2. ^ a b c Rustin, Susanna (November 14, 2015). "Patrick deWitt interview: 'Certain writers look down their noses at plot. I was one of them – until I tried it'". The Guardian. Retrieved September 1, 2021.
  3. ^ Jones, Shelley (September 10, 2015). "Coen brother of fiction Patrick deWitt & the comedy of modern characters in antique settings". Huck. Retrieved September 1, 2021.
  4. ^ July, Ashly (November 14, 2018). "The Scotiabank Giller Prize finalists recall when they decided to become writers". CBC. Retrieved September 1, 2021.
  5. ^ Bishop, Ben (January 8, 2013). "Clear the Bar". Willamette Week. Retrieved September 1, 2021.
  6. ^ a b Robb, Peter (October 22, 2018). "Ottawa Writers Festival: Patrick deWitt makes a French Exit". artsfile.ca. Retrieved September 1, 2021.
  7. ^ Steger, Jason (September 7, 2018). "Patrick deWitt: On the run with a mother and son and a cat with a human soul". The Sydney Morning Herald. Retrieved September 1, 2021.
  8. ^ Baker, Jeff (February 12, 2012). "Patrick deWitt's hard work pays off with two acclaimed novels and a screenplay". The Oregonian. Retrieved September 1, 2021.
  9. ^ Deahl, Rachel (September 23, 2011). "Portland Author Finds Literary Love on the International Prize Circuit". Publishers Weekly. Retrieved September 1, 2021.
  10. ^ Bethune, Brian (October 18, 2011). "The new Canadian literary odd couple". Maclean's. Retrieved September 1, 2021.
  11. ^ a b Barber, John (October 4, 2011). "Generation Giller: New young writers dominate Canada's richest fiction prize". The Globe and Mail. Retrieved September 1, 2021.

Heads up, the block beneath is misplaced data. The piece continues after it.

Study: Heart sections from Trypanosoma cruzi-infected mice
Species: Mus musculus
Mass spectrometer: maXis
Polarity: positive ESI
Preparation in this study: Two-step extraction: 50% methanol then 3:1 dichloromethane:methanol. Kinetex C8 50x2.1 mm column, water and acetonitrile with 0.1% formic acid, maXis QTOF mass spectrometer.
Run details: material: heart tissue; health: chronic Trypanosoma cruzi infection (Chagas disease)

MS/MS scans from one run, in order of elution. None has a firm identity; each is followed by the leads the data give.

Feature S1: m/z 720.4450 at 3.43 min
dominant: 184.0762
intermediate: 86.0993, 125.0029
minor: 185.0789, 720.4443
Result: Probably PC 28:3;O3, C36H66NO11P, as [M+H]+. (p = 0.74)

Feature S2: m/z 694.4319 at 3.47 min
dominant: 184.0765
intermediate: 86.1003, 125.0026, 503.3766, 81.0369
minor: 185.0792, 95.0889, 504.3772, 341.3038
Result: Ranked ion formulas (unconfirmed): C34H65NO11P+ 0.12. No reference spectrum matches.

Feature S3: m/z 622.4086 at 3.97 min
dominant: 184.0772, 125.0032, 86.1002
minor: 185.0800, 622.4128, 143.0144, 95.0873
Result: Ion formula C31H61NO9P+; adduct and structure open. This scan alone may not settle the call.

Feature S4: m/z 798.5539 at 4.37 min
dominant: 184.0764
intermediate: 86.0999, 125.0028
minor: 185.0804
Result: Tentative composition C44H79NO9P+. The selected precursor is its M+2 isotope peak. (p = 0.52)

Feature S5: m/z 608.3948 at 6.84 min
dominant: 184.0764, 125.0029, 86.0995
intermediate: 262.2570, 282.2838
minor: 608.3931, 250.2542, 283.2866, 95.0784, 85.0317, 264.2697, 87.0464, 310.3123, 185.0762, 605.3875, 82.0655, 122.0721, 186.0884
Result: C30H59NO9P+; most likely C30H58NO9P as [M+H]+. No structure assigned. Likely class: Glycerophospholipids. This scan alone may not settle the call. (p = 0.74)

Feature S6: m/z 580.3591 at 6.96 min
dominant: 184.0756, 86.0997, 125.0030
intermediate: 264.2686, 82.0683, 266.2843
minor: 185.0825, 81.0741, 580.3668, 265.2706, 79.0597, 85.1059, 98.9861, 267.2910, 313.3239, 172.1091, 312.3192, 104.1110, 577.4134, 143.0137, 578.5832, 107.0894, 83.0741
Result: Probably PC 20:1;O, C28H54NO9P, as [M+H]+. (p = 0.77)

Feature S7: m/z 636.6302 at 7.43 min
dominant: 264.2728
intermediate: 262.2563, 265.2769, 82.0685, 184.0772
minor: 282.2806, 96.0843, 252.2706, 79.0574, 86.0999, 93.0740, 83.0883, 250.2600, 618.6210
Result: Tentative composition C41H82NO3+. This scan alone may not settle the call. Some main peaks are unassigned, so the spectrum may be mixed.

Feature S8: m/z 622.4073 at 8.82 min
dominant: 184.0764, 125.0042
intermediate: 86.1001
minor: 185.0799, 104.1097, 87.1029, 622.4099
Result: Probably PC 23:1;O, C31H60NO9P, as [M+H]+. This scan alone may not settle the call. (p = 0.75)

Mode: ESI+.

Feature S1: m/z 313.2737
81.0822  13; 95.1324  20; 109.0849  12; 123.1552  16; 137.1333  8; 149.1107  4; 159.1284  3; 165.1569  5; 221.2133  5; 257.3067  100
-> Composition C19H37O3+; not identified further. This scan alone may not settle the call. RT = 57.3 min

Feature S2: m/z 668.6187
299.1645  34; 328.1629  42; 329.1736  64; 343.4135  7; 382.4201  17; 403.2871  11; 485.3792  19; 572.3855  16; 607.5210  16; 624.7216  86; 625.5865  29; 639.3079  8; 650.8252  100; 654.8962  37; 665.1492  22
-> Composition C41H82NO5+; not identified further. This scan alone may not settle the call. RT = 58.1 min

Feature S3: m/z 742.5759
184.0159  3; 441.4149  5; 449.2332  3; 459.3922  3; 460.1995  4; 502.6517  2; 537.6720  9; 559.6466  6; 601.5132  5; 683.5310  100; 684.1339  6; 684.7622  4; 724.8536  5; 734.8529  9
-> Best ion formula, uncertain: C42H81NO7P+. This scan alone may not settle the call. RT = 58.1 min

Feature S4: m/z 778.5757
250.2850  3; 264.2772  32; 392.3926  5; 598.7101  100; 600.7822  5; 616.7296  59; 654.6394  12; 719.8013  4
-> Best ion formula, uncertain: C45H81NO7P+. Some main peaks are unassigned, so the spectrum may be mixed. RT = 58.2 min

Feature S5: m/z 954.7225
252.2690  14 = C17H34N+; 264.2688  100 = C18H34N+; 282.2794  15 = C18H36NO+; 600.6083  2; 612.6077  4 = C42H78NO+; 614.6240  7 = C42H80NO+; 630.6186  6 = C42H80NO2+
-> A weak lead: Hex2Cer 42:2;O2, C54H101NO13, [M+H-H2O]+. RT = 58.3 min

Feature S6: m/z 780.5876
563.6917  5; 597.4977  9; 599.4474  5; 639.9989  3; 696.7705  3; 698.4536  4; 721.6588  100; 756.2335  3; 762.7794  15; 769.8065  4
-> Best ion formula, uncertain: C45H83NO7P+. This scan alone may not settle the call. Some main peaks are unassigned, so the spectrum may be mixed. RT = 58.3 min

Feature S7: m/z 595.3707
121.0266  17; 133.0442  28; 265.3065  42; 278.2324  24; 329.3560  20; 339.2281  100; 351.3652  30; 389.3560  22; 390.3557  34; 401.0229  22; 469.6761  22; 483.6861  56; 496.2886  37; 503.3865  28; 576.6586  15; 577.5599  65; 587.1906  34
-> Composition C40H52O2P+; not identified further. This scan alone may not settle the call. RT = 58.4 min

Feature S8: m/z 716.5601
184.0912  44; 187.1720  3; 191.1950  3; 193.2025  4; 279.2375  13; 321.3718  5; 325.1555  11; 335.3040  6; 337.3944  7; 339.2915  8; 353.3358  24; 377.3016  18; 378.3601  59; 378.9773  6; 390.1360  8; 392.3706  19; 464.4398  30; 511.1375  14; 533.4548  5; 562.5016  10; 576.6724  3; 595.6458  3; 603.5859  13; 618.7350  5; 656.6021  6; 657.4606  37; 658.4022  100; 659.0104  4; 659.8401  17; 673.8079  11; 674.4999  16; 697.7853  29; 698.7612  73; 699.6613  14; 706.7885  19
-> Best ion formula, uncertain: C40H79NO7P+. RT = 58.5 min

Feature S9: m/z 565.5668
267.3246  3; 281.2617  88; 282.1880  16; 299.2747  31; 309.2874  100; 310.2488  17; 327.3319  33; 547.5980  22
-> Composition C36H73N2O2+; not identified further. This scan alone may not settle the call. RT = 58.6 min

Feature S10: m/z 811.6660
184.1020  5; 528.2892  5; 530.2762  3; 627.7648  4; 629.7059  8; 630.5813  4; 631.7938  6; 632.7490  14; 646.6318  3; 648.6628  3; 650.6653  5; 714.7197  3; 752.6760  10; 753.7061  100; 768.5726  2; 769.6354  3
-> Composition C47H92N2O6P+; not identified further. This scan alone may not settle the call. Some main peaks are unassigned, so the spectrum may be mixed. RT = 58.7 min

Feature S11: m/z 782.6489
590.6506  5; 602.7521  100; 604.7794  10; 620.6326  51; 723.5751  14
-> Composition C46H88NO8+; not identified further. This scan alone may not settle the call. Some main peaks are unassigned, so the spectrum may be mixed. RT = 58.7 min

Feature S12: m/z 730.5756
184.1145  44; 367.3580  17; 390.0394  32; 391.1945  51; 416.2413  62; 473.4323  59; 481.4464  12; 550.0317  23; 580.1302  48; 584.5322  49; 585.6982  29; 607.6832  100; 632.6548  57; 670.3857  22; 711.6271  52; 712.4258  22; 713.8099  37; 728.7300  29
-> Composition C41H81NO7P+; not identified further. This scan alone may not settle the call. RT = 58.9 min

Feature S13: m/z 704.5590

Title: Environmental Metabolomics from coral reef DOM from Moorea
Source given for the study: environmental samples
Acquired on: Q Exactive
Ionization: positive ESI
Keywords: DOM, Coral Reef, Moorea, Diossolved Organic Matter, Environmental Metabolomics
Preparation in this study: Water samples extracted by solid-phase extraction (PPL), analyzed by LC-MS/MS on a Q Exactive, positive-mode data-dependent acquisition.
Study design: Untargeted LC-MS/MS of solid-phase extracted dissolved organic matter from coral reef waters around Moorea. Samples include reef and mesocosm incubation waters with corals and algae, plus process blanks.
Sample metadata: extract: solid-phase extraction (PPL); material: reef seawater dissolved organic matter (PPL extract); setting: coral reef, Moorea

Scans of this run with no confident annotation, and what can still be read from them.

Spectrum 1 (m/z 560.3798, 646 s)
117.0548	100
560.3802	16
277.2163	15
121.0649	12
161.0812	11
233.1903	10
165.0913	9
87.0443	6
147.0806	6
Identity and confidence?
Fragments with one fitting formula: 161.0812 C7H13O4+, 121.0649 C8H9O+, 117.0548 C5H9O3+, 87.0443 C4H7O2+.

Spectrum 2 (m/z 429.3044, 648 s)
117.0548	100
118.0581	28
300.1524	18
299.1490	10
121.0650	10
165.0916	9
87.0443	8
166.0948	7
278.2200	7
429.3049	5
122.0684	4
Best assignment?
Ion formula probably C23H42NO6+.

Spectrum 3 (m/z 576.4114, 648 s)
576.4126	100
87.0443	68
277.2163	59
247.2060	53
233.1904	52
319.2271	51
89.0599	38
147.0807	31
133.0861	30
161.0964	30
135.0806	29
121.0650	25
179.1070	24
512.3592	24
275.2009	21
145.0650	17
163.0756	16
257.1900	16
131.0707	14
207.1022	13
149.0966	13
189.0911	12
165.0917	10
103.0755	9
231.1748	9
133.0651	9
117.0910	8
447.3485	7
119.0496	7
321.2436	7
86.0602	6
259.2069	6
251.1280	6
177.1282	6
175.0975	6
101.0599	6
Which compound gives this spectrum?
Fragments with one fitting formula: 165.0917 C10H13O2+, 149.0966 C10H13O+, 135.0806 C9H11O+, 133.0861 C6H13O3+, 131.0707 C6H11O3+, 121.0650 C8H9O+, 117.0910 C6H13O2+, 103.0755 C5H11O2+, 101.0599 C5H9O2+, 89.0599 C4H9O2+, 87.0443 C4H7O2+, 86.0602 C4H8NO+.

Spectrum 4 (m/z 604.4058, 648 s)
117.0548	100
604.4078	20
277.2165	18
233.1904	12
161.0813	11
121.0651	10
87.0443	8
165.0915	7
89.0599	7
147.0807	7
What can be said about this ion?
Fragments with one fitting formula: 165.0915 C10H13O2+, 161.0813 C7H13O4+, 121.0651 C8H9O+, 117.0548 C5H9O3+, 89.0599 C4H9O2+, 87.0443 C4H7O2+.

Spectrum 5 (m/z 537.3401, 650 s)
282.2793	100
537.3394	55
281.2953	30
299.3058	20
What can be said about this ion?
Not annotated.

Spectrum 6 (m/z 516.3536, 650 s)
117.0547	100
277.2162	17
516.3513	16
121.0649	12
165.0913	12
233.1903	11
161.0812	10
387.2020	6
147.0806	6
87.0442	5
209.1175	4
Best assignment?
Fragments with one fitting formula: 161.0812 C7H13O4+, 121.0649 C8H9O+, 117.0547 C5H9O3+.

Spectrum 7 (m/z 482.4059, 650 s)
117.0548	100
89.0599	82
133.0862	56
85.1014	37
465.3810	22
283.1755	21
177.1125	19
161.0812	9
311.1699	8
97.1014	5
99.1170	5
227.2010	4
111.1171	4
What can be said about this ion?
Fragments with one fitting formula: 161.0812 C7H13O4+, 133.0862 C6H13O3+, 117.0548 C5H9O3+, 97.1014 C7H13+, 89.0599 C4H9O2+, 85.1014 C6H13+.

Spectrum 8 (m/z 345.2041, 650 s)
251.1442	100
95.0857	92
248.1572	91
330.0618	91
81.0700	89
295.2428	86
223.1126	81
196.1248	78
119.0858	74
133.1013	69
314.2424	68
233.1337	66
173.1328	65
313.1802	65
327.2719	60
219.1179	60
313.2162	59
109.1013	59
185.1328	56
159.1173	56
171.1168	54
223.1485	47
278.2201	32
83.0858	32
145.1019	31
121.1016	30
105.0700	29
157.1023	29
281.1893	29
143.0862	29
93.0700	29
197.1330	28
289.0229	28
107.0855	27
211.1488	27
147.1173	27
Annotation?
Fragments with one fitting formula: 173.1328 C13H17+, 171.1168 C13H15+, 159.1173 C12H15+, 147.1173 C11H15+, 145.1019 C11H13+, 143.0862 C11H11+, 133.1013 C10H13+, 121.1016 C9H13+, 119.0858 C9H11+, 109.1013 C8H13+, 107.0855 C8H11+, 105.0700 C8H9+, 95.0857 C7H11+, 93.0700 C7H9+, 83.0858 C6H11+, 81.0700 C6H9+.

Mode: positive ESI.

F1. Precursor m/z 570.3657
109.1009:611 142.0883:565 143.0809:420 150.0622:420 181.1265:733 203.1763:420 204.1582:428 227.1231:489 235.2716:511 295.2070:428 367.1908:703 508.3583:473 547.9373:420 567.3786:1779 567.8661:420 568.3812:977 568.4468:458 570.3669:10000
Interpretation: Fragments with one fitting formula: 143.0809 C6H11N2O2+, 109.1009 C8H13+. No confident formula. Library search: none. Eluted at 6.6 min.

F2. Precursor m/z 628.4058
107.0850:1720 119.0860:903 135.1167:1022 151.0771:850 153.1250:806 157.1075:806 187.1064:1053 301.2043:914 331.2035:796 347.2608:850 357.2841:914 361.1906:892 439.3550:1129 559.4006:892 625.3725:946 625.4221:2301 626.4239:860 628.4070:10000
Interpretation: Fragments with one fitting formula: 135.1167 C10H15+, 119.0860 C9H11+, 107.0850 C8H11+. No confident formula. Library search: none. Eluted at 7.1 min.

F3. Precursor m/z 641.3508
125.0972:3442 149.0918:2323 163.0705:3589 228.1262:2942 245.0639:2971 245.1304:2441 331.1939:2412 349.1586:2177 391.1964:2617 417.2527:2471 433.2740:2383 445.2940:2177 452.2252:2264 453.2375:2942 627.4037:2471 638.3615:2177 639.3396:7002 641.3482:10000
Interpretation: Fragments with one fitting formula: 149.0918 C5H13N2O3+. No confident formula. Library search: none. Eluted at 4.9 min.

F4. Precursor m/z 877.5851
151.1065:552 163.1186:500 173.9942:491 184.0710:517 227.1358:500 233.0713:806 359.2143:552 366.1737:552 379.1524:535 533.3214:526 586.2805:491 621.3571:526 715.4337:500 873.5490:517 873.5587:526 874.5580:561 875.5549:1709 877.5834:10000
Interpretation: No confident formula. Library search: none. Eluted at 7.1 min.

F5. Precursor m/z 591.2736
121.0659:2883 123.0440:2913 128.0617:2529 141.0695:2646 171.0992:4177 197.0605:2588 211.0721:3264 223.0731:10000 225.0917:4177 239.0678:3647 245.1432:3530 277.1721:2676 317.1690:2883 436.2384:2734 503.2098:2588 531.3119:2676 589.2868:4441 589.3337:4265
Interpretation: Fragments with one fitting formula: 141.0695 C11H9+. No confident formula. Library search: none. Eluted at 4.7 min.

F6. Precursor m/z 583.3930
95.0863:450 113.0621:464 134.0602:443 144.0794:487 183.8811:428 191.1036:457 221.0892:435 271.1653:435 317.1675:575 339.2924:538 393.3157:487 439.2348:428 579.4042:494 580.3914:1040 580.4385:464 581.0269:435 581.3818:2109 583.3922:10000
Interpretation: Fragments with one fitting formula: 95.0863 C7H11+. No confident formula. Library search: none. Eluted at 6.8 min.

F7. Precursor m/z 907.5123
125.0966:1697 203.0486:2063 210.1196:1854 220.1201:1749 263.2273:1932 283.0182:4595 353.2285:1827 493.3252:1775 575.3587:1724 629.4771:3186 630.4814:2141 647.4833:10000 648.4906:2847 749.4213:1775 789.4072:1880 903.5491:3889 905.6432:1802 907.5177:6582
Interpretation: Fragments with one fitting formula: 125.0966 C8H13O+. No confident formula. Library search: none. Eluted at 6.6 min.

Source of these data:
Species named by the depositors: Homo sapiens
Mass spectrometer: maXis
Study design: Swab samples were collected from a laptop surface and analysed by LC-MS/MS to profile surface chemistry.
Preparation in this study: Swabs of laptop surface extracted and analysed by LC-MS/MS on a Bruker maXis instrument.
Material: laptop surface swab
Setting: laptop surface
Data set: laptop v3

12. ^ Barber, John (September 28, 2011). "Booker nominees Edugyan, deWitt make shortlist for Writers' Trust prize". The Globe and Mail. Retrieved September 1, 2021.
  13. ^ Barber, John (October 11, 2011). "Edugyan and deWitt add GGs to long list of nominations". The Globe and Mail. Retrieved September 1, 2021.
  14. ^ Barber, John (November 1, 2011). "Patrick deWitt's 'The Sisters Brothers' wins Writers' Trust Prize". The Globe and Mail. Retrieved September 1, 2021.
  15. ^ Medley, Mark (November 15, 2011). "Patrick deWitt wins Governor General's Literary Award for The Sisters Brothers". National Post. Retrieved September 1, 2021.
  16. ^ "Edugyan and deWitt face off in yet another literary contest". The Globe and Mail. April 4, 2012. Retrieved September 1, 2021.
  17. ^ Beattie, Steven W. (September 2015). "Patrick deWitt: fame, horses, and his new novel". Quill & Quire. Retrieved September 1, 2021.
  18. ^ "The Scotiabank Giller Prize Presents its 2015 Longlist". Scotiabank Giller Prize. September 9, 2015. Retrieved September 1, 2021.
  19. ^ "French Exit - Patrick deWitt". HarperCollins Publishers: World-Leading Book Publisher. Retrieved June 4, 2018.
  20. ^ "Book Marks reviews of French Exit by Patrick DeWitt". bookmarks.reviews. Retrieved September 1, 2018.
  21. ^ Dundas, Deborah (October 1, 2018). "Esi Edugyan, Patrick deWitt among finalists for $100,000 Giller Prize". Toronto Star. Retrieved September 1, 2021.
  22. ^ Hornaday, Ann (March 31, 2021). "Michelle Pfeiffer reigns over flawed 'French Exit' with mesmerizing hauteur". The Washington Post. Retrieved September 1, 2021.
  23. ^ "The Librarianist". HarperCollins. Retrieved January 17, 2023.
  24. ^ Cassandra Drudi, "Patrick deWitt wins 2024 Leacock Medal". Quill & Quire, June 24, 2024.